clock menu more-arrow no yes mobile

Filed under:

Marquette Roster 2013-2014: Golden Eagles are beast of new Big East

Despite losing Vander Blue and Junior Cadougan, the Golden Eagles are the favorites to win their conference.

Chris Trotman

With three straight trips to the Sweet Sixteen, Buzz Williams has returned Marquette to national prominence. As another strong recruiting class makes its way to Milwaukee, thee Golden Eagles look to defend their share of the Big East crown.

Marquette lost arguably their two best players from their Elite Eight run, Vander Blue and Junior Cadougan. Sticking around however is a massive frontcourt with Chris Otule and Davante Gardner ready to pound the paint. Their weakness is the backcourt, as the Golden Eagles don't have a proven guard that can score the basketball. Instead they will hope that an incoming player can step into that role.

One of the premier recruiting classes in the country, Williams has three four-star incoming freshmen and nearly had a fourth. Jameel McKay enrolled at Marquette but transferred to Iowa State inexplicably this week. Still, JaJuan Johnson, Duane Wilson and Deonte Burton would be a nice haul for any elite program.

With Louisville, Connecticut, Syracuse, Pitt, West Virginia and Notre Dame not a part of the new Big East, Marquette will have less to contend with over the regular season. Doug McDermott and Creighton will present a challenge, as will the always impressive Georgetown Hoyas. But if Buzz Williams gets his players to play up to their potential and beyond, Marquette could cruise to their second straight conference title.


Derrick Wilson: The projected starting point guard, Wilson's job will be to dump the ball inside to the loaded frontcourt. The junior isn't a threat to score, never averaging even a basket per game through two seasons. If he can just get the ball up the floor safely, Wilson will have done his job.

Todd Mayo: After a promising freshman season, Mayo's totals plummeted in his sophomore campaign. Shooting just over 35% from the field, it's going to be hard for Buzz Williams to keep Mayo on the floor if his shot doesn't improve.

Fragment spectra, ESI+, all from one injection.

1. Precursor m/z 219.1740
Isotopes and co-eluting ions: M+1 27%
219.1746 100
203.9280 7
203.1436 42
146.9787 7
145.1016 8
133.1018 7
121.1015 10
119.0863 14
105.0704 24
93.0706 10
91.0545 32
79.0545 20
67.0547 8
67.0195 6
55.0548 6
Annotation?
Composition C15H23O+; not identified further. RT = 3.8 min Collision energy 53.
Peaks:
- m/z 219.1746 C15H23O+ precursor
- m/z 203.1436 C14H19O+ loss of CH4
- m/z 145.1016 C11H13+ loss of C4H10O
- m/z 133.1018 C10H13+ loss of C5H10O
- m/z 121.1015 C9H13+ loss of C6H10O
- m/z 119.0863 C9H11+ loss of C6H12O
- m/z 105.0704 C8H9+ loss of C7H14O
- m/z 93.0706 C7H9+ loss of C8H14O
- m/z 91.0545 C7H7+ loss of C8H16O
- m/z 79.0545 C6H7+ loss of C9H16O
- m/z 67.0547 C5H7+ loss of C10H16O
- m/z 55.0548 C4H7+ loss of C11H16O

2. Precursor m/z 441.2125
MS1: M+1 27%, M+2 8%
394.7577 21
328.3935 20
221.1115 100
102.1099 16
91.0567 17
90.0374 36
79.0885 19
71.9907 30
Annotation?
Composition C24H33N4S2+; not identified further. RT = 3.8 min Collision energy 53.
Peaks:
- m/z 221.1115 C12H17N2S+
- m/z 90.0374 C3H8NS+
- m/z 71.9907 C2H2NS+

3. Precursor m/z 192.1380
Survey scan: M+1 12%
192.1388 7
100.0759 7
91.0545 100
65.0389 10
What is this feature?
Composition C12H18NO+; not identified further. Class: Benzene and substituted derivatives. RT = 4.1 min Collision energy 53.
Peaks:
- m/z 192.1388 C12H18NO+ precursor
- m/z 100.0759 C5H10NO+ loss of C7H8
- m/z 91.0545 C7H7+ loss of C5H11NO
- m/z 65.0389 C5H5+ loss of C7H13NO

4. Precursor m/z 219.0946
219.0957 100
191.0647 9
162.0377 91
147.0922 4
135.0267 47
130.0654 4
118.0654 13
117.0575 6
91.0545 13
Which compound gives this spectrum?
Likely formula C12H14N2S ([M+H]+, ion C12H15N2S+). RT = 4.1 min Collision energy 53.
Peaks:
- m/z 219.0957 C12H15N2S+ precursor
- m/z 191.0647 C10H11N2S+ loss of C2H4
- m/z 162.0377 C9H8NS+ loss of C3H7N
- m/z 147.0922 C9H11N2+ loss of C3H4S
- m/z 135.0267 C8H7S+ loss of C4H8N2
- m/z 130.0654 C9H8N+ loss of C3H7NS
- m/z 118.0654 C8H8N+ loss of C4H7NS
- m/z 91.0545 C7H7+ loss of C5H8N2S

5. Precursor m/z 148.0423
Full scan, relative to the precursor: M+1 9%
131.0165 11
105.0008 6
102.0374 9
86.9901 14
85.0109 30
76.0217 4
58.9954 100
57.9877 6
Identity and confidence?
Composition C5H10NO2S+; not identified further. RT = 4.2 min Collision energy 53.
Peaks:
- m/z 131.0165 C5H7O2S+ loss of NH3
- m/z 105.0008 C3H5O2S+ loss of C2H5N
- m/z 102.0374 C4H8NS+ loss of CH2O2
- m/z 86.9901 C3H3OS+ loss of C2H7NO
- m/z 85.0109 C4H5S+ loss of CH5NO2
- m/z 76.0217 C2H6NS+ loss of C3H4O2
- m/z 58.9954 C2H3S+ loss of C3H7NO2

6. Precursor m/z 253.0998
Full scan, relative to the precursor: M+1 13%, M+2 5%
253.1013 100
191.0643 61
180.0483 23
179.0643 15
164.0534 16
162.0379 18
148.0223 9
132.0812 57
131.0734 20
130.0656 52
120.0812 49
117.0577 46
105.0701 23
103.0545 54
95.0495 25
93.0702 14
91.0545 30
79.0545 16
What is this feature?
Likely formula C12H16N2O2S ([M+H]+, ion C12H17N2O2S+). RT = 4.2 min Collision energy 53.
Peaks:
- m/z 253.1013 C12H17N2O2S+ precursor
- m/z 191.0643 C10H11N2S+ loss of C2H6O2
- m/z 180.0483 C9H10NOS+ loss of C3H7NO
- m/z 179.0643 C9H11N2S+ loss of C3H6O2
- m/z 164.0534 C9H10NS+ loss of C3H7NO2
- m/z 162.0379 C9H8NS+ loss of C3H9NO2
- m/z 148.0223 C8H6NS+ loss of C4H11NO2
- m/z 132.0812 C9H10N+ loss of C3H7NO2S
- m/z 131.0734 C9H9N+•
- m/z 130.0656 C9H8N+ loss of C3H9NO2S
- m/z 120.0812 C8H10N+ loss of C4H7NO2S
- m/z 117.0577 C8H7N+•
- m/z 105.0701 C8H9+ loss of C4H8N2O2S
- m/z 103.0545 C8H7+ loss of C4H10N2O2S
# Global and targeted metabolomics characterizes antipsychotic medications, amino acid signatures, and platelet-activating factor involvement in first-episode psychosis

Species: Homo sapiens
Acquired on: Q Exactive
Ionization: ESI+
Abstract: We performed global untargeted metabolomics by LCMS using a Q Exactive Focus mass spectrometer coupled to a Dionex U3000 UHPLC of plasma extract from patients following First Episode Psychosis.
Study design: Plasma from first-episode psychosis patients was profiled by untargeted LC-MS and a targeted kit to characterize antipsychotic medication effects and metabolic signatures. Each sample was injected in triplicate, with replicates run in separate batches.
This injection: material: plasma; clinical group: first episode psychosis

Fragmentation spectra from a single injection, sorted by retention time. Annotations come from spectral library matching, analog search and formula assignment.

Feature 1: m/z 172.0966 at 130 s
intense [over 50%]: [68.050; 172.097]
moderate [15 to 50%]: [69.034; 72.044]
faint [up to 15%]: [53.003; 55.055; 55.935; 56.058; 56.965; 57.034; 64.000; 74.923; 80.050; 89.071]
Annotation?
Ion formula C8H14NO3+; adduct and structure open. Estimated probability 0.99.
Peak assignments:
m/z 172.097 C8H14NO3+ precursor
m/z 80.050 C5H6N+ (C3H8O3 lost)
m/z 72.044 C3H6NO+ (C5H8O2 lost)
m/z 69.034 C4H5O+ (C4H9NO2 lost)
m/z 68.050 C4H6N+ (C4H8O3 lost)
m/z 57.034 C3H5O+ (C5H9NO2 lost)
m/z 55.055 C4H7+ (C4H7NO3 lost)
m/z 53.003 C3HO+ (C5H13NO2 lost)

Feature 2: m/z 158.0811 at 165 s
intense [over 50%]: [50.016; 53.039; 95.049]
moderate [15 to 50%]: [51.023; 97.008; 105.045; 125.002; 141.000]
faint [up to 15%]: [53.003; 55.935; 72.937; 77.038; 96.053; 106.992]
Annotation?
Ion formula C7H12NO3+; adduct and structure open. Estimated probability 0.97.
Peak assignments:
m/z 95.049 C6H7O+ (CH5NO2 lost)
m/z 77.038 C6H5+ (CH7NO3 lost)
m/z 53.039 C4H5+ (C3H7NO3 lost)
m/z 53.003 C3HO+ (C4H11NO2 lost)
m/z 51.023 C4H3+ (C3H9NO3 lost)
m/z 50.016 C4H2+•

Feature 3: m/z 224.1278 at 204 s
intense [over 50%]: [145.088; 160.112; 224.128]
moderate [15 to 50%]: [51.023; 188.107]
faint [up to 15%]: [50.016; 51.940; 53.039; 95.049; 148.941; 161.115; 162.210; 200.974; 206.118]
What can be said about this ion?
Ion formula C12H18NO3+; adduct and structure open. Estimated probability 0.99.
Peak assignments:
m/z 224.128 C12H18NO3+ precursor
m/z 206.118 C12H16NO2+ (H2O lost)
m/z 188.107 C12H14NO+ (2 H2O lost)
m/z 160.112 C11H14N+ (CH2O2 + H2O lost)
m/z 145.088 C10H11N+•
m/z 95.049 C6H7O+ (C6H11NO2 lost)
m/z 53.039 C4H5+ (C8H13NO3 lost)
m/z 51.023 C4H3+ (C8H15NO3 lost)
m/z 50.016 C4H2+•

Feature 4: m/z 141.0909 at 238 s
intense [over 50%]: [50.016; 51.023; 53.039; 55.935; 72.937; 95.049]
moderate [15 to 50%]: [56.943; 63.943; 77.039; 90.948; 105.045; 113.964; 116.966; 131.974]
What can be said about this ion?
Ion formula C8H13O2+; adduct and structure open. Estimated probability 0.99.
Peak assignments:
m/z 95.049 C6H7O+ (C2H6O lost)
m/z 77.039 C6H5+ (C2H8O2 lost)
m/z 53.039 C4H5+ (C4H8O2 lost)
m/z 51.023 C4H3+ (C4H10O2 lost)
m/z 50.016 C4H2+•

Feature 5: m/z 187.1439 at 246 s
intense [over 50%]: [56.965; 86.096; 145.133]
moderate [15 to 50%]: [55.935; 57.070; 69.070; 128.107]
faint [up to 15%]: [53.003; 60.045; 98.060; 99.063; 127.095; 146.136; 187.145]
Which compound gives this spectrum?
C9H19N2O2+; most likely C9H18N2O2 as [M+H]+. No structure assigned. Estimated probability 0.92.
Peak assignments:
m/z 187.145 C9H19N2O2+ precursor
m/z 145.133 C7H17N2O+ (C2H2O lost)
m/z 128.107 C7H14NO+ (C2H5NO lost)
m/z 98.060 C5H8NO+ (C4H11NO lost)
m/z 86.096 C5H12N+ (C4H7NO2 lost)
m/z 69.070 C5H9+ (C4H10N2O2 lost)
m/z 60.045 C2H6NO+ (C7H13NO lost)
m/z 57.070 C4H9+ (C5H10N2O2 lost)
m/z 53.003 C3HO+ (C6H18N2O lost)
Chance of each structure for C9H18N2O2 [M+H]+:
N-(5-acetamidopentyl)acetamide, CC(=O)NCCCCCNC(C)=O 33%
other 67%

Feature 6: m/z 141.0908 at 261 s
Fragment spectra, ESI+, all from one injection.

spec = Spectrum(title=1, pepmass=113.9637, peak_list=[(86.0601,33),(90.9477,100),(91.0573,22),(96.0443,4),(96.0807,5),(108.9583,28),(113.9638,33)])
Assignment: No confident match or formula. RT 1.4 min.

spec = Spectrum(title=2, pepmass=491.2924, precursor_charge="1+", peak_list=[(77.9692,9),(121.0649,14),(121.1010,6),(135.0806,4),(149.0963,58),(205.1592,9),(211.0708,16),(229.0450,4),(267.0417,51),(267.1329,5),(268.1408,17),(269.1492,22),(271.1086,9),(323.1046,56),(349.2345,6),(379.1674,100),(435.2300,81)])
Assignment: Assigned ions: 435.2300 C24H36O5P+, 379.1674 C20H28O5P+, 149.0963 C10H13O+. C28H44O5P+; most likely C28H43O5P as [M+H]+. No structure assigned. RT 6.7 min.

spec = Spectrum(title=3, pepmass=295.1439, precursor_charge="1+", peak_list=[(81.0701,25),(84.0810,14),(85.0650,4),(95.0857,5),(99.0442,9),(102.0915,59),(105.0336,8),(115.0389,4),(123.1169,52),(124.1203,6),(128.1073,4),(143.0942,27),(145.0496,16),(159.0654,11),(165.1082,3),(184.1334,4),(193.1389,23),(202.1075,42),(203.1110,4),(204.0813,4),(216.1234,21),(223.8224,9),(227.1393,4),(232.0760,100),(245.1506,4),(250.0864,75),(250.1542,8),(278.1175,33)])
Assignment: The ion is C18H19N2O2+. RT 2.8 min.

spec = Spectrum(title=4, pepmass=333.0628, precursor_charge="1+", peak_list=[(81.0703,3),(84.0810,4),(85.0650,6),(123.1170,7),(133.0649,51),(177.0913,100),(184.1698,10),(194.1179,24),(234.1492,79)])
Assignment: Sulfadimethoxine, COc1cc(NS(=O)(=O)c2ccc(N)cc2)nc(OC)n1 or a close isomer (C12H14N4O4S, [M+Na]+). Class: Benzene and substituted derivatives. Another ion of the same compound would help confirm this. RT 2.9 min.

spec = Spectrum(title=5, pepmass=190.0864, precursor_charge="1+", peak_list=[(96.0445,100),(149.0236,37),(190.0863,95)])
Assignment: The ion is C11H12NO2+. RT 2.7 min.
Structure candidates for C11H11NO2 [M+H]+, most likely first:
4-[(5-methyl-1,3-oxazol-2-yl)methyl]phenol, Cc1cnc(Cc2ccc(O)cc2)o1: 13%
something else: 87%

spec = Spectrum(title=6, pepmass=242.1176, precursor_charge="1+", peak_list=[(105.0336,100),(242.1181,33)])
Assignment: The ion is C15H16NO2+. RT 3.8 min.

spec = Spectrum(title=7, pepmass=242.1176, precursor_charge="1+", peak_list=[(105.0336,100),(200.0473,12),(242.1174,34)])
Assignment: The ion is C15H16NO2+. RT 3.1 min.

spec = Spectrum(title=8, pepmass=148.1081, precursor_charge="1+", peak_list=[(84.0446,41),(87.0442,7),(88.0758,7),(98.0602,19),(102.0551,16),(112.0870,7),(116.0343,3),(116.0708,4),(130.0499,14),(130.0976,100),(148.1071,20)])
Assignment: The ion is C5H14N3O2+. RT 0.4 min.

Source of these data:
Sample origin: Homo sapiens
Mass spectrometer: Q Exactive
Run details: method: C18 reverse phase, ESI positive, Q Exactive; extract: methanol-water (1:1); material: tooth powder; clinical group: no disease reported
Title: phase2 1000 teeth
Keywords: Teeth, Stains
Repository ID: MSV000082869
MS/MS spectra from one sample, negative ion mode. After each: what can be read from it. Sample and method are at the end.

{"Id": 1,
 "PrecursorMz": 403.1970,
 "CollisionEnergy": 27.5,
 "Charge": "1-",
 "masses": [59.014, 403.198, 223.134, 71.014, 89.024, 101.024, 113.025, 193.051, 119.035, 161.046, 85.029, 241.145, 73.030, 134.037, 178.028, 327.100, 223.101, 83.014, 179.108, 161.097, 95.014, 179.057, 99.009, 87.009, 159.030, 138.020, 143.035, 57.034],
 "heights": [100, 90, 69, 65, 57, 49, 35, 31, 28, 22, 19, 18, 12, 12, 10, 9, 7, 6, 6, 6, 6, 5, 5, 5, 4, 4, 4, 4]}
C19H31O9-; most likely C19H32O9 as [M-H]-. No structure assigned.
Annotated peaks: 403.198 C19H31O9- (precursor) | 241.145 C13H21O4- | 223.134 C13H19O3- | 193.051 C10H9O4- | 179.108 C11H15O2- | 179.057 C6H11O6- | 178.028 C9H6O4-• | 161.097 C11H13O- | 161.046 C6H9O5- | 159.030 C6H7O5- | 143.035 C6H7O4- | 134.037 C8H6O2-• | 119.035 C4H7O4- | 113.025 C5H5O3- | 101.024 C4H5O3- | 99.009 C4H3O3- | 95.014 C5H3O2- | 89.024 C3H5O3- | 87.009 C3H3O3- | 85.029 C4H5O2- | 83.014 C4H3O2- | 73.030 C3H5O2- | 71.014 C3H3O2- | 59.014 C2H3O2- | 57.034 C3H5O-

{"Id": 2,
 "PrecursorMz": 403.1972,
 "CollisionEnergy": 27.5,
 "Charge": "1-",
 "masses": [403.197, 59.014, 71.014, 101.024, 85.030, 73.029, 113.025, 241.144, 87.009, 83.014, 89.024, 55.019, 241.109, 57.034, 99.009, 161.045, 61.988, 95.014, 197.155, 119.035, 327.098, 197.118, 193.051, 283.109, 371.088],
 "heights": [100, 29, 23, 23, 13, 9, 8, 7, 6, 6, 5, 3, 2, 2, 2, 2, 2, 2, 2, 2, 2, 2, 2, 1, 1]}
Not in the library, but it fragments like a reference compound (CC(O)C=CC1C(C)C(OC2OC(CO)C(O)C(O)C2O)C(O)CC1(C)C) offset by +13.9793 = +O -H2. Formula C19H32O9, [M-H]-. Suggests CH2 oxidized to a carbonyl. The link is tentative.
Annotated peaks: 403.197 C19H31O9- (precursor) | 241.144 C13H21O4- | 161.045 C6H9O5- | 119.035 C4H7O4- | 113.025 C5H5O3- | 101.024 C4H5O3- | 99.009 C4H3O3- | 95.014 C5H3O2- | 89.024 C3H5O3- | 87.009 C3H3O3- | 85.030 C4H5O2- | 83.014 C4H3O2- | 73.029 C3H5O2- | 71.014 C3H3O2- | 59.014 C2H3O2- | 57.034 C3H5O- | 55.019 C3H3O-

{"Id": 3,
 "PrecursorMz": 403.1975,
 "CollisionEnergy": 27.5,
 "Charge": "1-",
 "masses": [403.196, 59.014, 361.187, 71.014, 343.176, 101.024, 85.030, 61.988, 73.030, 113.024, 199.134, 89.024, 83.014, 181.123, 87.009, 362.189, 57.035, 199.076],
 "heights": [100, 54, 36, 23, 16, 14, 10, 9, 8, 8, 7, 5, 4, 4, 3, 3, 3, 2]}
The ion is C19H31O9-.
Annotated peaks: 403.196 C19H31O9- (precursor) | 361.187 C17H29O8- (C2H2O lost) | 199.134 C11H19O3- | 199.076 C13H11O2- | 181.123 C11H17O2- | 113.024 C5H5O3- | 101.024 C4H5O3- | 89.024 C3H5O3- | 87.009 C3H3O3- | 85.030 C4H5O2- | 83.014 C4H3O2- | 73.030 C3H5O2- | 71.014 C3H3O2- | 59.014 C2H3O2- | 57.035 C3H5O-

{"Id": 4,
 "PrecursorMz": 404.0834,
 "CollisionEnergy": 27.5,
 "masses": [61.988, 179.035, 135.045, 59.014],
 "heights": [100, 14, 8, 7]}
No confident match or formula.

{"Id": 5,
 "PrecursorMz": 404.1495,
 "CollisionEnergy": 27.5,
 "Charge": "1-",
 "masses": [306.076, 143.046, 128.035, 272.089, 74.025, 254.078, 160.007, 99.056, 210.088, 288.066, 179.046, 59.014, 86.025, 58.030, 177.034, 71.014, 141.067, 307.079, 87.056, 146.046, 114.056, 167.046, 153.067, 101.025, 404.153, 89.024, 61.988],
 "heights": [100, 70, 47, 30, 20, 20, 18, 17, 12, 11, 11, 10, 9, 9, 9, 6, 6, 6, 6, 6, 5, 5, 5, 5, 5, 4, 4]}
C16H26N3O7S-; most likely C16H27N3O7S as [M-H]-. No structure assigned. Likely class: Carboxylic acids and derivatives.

JaJuan Johnson: Buzz Williams' top recruit, the shooting guard is the No. 35 prospect in the country according to Rivals. Johnson has a quick first step and is expected to develop into a finisher at the college level. The Memphis native may struggle adjusting to the Eagles half-court style, but it never hurts to have an up-tempo guard on the second unit.

Duane Wilson: Another incoming freshman, Wilson is a 6'3 point guard from Milwaukee. Rivals has him as the 11th-ranked point guard and No. 51 recruit in the country. Part of the reigning state championship team in high school, Wilson is one of two local recruits for Buzz WIlliams this season.


Davante Gardner: A beast with his back to the basket, the 6'8, 290-pound senior shot 58.5% en route to 11.5 points per game. He played only 21.5 minutes per game as the 6th man last season, and will need to sustain that production as a starter if Marquette is going to compete.

Jamil Wilson: As the swing forward, Wilson fills out the stat sheet quite nicely. He has improved every season, nearly cracking double digits in points as a junior with a more solid jump shot. At 6'7, Wilson can defend multiple positions and nearly averaged a block per game last season.

Juan Anderson: For a guy who is just 215 pounds, Anderson is a quality rebounder. Despite his slender frame, he averages almost nine rebounds per 40 minutes. Not much of a threat to score, the junior will provide depth for a loaded frontcourt.

Deonte Burton: Like Duane Wilson, Burton is a local player committing to his hometown team. He also fits the Marquette profile as he combines his athleticism with elite toughness. The 6'5 small forward can defend two positions and can score the ball off the dribble.


Chris Otule: The rim protector. Averaging a block per game in just 17 minutes of play, Otule was the de facto starter last season. Though he often gave way to Gardner, the 6'11 center shot well from the block. His real weakness is free throw shooting, unable to crack 50 percent last season.

More from SB Nation College Basketball

AP names preseason All-Americans | SB Nation's All-Americans

Marcus Smart: The person, the cowboy, the pro

Andre Dawkins has a story (and he'd rather not talk about it)

The march toward midnight: All Cinderellas are not created equal

Q&A with Oklahoma's Lon Kruger